AIHP Opens Online Historical Exhibit

1901 New York Quinine advertisment
1901 New York Quinine advertisement for several drugs including morphine, cocaine, and quinine. The ad features a stereotypical image of a Native American to emphasize that the drugs are “natural” and safe. Image from the AIHP Kremers Reference Files.

AIHP is pleased to announce the opening of the online historical exhibit, “The Misappropriation of Native/Indigenous Imagery in Pharmaceutical Advertising.” Composed mostly of images and artifacts from the joint collection of AIHP and the University of Wisconsin–Madison School of Pharmacy, the virtual exhibit documents how drug companies and pharmaceutical manufacturers have misappropriated Native and Indigenous imagery, customs, and beliefs to market their products—particularly during the nineteenth and twentieth centuries.

The online exhibit is part the University of Wisconsin-Madison’s Our Shared Future initiative that seeks to educate the campus and the broader community about the University’s complicated and difficult history with the Ho-Chunk Nation, on whose ancestral land the campus is located. The University is sponsoring a variety of educational activities to spark learning and deepen understanding about the Ho-Chunk Nation and other regional Indigenous history and culture. AIHP is located on the UW–Madison campus.

As the exhibit discusses, Indigenous peoples in North America have long used medicinal plants and botanicals to treat illnesses and diseases. White American society adopted some native plants for therapeutic purposes and also came to strongly associate medicinal plants and natural medicines with Indigenous cultures. Drug companies and pharmaceutical manufacturers, in turn, capitalized on these beliefs and co-opted Native and Indigenous imagery and iconography to market drugs and medicines containing plants and natural products. Drug companies often relied on these misrepresentations and misappropriations of Native Americans and Indigenous cultures to brand their products as “natural” and safe for therapeutic purposes.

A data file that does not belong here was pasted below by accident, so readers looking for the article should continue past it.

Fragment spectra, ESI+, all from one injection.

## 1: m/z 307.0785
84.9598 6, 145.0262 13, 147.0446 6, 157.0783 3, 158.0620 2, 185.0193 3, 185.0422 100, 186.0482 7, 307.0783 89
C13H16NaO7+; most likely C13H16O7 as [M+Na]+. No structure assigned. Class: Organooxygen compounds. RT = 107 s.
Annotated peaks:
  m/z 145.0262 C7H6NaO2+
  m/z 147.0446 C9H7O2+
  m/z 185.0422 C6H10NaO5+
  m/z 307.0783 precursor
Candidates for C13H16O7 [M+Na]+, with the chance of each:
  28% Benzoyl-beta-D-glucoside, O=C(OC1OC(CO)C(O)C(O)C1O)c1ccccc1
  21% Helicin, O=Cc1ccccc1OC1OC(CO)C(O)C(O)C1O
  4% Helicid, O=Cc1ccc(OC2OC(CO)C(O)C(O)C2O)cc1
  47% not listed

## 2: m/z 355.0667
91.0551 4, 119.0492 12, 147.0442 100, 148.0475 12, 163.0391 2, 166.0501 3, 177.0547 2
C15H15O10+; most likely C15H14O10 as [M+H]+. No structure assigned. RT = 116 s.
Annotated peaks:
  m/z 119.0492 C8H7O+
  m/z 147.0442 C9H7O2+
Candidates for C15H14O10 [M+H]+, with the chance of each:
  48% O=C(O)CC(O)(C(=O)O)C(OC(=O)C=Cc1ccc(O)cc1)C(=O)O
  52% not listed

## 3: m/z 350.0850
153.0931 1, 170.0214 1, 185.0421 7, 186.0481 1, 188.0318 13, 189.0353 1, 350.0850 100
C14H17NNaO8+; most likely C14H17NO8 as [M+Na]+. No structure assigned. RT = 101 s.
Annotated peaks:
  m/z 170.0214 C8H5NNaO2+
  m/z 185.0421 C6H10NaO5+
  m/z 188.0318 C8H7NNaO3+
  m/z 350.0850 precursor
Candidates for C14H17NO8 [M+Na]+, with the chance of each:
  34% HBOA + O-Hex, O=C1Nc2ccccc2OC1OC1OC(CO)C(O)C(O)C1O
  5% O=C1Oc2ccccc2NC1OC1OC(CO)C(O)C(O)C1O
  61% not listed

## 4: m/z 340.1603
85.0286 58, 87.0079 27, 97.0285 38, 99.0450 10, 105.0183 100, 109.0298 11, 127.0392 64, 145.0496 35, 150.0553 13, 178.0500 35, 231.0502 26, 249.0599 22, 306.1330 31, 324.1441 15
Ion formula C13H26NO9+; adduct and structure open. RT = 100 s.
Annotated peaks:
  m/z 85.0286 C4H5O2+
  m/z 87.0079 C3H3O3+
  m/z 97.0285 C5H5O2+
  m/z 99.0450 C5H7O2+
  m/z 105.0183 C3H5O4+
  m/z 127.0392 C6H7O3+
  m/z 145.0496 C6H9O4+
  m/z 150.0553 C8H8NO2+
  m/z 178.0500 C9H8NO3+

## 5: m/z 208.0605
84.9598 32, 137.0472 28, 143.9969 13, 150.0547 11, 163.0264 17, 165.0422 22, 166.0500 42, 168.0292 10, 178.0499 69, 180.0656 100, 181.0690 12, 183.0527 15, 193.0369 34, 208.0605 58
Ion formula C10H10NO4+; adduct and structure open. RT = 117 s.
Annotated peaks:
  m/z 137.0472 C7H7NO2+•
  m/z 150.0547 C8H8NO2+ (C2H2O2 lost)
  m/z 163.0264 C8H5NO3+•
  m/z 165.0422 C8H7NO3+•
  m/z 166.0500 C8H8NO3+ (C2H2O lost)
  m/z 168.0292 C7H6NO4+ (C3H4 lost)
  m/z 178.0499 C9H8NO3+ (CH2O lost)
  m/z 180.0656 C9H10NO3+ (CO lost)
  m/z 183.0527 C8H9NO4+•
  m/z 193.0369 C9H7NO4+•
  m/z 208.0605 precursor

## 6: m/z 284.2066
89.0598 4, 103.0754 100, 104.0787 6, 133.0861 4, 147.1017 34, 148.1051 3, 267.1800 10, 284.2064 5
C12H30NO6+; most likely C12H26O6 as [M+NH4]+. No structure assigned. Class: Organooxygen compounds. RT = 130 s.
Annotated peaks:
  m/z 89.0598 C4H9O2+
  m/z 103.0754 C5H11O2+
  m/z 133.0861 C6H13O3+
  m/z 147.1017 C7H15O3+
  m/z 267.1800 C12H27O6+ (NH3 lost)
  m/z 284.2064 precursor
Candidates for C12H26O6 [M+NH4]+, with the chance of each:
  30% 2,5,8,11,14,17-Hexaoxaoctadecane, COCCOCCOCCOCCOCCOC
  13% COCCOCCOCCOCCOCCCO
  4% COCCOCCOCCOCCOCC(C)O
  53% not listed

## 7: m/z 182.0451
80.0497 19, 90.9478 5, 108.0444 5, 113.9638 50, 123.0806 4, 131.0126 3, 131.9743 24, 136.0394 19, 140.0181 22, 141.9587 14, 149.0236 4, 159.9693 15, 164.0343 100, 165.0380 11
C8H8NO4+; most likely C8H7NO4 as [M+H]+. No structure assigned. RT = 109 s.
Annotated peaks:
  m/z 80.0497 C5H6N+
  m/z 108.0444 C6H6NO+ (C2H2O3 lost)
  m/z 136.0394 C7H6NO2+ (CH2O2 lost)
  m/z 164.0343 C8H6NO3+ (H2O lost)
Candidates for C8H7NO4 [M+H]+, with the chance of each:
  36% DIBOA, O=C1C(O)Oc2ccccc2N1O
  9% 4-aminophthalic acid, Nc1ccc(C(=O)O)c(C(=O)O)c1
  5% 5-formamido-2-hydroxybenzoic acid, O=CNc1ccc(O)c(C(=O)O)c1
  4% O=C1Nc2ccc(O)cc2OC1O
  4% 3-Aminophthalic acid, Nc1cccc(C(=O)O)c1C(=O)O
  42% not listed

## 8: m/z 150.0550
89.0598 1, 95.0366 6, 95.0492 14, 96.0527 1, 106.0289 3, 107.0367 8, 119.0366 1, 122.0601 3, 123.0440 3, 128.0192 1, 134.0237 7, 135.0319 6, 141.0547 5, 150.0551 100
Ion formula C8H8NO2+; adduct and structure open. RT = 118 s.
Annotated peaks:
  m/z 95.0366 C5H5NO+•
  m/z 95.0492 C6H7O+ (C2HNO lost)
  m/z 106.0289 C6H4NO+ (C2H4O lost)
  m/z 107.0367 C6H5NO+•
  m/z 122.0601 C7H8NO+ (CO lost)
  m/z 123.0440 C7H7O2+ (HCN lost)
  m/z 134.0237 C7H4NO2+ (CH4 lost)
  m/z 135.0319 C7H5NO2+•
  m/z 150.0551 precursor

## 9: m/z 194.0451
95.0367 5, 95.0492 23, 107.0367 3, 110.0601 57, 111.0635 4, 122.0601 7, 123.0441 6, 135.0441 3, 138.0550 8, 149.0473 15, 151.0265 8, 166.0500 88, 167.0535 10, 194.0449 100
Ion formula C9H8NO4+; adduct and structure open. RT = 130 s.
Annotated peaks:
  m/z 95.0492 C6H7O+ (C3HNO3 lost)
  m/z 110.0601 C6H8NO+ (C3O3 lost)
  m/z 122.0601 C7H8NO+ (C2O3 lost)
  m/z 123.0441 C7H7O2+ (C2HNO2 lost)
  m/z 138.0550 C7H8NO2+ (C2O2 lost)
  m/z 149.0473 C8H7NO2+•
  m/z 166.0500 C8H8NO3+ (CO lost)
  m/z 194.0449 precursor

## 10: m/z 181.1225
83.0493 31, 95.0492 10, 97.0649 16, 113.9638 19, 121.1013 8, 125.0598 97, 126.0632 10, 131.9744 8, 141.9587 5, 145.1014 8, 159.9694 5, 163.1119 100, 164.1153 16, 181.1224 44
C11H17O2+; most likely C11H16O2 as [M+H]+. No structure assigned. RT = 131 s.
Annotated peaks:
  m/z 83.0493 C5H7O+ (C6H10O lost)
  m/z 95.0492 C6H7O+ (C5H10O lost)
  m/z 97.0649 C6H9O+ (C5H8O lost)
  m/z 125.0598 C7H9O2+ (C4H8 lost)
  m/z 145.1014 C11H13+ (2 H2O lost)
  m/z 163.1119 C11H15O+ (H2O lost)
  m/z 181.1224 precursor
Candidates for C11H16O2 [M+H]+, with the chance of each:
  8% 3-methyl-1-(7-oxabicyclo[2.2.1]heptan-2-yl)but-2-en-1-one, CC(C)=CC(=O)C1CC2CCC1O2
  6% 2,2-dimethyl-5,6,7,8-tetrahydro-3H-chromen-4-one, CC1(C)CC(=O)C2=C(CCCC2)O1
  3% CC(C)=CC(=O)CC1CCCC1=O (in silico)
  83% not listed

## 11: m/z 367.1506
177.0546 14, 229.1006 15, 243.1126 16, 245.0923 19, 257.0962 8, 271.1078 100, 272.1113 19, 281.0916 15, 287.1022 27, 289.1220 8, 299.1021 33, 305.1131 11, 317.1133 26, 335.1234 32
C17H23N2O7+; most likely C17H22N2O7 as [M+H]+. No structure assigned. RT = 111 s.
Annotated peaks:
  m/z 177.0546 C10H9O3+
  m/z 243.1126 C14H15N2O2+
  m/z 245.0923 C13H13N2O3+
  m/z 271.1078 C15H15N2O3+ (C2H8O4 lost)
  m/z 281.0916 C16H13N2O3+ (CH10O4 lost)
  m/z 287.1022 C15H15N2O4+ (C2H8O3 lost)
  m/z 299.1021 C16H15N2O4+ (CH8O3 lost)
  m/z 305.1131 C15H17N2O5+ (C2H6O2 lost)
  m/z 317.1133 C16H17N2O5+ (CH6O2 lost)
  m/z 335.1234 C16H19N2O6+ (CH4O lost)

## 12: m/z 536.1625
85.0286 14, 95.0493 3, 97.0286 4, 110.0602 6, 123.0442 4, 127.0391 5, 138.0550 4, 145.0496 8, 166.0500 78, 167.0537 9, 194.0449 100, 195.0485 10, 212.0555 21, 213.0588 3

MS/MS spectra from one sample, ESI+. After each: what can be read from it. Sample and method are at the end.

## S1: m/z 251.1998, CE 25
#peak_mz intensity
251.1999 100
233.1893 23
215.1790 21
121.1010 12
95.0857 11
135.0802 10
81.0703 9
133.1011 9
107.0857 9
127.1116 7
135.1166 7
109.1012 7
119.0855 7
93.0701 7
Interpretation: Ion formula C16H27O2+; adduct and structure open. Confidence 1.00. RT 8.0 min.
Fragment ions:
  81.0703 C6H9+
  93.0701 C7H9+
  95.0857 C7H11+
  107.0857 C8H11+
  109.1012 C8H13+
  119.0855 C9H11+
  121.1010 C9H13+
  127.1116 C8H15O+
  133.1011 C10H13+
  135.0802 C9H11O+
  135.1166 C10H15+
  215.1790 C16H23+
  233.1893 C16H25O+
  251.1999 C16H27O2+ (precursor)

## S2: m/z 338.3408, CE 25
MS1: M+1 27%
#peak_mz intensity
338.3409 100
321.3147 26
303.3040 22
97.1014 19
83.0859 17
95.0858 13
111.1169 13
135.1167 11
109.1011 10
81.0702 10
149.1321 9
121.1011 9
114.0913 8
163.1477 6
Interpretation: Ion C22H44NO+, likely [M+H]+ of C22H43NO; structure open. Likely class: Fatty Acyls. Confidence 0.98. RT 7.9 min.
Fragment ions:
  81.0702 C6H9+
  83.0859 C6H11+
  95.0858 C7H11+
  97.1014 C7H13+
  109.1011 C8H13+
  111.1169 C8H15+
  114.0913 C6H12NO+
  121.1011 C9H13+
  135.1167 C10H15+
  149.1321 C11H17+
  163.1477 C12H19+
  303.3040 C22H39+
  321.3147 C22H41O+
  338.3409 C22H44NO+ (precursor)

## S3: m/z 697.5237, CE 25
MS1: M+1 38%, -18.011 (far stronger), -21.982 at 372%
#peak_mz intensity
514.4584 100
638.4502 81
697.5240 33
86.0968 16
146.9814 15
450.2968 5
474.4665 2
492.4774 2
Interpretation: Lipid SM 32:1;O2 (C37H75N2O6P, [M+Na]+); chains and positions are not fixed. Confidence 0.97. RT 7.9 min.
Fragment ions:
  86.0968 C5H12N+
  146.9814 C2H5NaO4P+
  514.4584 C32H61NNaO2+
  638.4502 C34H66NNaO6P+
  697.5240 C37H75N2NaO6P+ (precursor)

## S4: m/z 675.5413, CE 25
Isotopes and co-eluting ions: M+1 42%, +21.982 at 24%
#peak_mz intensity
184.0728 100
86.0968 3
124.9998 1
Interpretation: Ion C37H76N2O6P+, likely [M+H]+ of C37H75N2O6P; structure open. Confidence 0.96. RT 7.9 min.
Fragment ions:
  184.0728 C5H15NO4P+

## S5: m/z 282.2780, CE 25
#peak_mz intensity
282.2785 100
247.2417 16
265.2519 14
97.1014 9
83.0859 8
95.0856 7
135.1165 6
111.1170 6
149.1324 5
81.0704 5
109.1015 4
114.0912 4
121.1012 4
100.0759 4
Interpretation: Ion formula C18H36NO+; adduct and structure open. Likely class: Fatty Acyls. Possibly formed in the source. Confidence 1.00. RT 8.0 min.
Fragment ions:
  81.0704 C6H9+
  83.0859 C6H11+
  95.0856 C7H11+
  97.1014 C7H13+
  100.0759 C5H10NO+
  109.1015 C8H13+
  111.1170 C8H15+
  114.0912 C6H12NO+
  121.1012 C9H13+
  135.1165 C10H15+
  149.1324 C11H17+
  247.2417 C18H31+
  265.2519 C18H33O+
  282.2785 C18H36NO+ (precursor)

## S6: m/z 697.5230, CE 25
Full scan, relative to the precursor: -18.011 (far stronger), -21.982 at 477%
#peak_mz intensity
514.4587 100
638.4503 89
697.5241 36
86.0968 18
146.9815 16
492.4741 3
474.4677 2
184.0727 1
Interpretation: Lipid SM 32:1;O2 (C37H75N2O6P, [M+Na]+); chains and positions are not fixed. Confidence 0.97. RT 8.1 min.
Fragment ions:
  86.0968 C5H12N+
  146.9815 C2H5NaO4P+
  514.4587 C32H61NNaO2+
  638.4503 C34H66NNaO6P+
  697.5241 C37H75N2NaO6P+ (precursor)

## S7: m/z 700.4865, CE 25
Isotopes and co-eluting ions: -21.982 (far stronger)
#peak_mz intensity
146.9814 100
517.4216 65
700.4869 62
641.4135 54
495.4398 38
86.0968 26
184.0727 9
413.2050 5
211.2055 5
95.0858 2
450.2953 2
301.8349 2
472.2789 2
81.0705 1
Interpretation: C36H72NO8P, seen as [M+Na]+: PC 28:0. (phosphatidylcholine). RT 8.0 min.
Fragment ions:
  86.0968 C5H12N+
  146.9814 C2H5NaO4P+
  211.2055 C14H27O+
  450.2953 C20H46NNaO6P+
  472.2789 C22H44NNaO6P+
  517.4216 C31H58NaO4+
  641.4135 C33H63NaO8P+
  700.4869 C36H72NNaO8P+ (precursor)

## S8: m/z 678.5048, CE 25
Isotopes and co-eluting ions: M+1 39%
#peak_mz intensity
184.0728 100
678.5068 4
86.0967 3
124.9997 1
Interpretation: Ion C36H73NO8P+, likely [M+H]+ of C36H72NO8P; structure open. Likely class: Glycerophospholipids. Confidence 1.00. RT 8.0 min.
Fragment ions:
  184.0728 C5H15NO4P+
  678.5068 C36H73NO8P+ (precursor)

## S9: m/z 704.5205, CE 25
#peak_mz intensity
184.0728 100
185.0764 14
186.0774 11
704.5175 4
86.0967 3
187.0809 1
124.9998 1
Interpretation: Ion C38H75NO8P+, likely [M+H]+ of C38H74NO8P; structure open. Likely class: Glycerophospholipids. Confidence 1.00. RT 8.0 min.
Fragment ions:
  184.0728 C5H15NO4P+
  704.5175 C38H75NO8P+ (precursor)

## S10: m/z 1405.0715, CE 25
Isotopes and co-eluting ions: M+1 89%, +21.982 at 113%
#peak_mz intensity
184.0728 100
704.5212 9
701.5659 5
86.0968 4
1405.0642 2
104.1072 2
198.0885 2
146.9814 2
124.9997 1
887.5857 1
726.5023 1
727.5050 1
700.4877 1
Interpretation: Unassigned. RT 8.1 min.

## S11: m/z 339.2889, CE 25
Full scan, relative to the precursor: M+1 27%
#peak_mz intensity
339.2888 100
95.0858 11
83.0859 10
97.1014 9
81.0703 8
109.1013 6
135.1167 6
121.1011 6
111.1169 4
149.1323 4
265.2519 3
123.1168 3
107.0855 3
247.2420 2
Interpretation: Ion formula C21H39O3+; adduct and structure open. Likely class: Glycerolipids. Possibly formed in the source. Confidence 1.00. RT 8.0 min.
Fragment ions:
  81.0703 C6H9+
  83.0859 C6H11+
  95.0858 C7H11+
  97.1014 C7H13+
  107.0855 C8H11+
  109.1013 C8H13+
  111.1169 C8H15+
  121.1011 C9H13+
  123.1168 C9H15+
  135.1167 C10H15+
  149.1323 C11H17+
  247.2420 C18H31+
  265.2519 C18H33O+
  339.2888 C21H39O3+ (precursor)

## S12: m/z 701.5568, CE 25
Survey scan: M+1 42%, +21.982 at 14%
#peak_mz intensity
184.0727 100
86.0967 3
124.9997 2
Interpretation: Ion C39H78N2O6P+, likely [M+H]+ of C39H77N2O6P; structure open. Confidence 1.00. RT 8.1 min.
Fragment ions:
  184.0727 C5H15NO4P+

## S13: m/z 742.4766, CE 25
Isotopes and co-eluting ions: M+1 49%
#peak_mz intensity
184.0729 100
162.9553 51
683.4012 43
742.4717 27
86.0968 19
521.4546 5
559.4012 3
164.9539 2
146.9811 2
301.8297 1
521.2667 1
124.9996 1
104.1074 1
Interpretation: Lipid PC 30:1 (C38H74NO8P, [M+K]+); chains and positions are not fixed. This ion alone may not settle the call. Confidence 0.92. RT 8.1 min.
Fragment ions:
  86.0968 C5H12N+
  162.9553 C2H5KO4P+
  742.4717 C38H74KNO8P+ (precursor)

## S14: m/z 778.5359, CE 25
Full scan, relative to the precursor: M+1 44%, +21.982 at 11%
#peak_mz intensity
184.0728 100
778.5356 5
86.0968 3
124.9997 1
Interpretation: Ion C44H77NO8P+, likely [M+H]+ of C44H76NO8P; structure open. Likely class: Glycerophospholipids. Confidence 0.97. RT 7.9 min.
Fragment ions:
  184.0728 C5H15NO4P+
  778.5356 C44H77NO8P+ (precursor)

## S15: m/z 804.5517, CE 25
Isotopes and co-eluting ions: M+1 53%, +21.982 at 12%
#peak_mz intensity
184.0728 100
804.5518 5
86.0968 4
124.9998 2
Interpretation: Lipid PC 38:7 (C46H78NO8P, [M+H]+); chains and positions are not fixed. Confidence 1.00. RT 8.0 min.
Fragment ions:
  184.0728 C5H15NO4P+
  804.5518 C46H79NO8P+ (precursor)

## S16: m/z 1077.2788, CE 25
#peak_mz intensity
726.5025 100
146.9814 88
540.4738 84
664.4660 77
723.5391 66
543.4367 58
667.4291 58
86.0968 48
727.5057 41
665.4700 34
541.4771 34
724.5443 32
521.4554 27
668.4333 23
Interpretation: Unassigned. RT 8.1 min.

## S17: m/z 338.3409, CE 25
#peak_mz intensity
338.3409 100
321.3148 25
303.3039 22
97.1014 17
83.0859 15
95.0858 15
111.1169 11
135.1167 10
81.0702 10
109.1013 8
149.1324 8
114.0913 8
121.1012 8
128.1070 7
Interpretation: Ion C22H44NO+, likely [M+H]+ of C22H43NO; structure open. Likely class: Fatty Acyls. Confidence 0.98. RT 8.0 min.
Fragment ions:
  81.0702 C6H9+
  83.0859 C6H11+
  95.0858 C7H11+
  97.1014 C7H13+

The exhibit includes stylized and stereotypical images of Native Americans based on the prejudiced conceptions held by white American culture. Drug companies frequently used simplistic and degrading misrepresentations of Native/Indigenous people to advertise their products to consumers. Use of these uncomfortable artifacts and difficult images is intended to help viewers confront, acknowledge, and understand how white Americans have co-opted, misappropriated, and exploited Native/Indigenous culture, particularly in regard to drugs, medicines, and healthcare

A few sample images are displayed below, but please be sure to visit the online exhibit to explore all of the images and read the full exhibit text!

AIHP Historical Director Dr. Lucas Richert and Curator Beth Fisher designed the exhibit, with significant contributions from Institute staff members Kristen Huset, Dr. Greg Higby and Dr. Greg Bond. The exhibit was made possible by a grant from the University of Wisconsin–Madison, with additional support from the UW–Madison School of Pharmacy.

Sample Images from the AIHP exhibit, “The Misappropriation of Native/Indigenous Imagery in Pharmaceutical Advertising:

From left to right:
1889 Wright’s Vegetable Pills advertisement.
c. 1895 Morse’s Indian Root Pills Cook Book cover.
c. 1950 Princess Newmoon Herbs container.
1960 Healthway Products Almanac cover.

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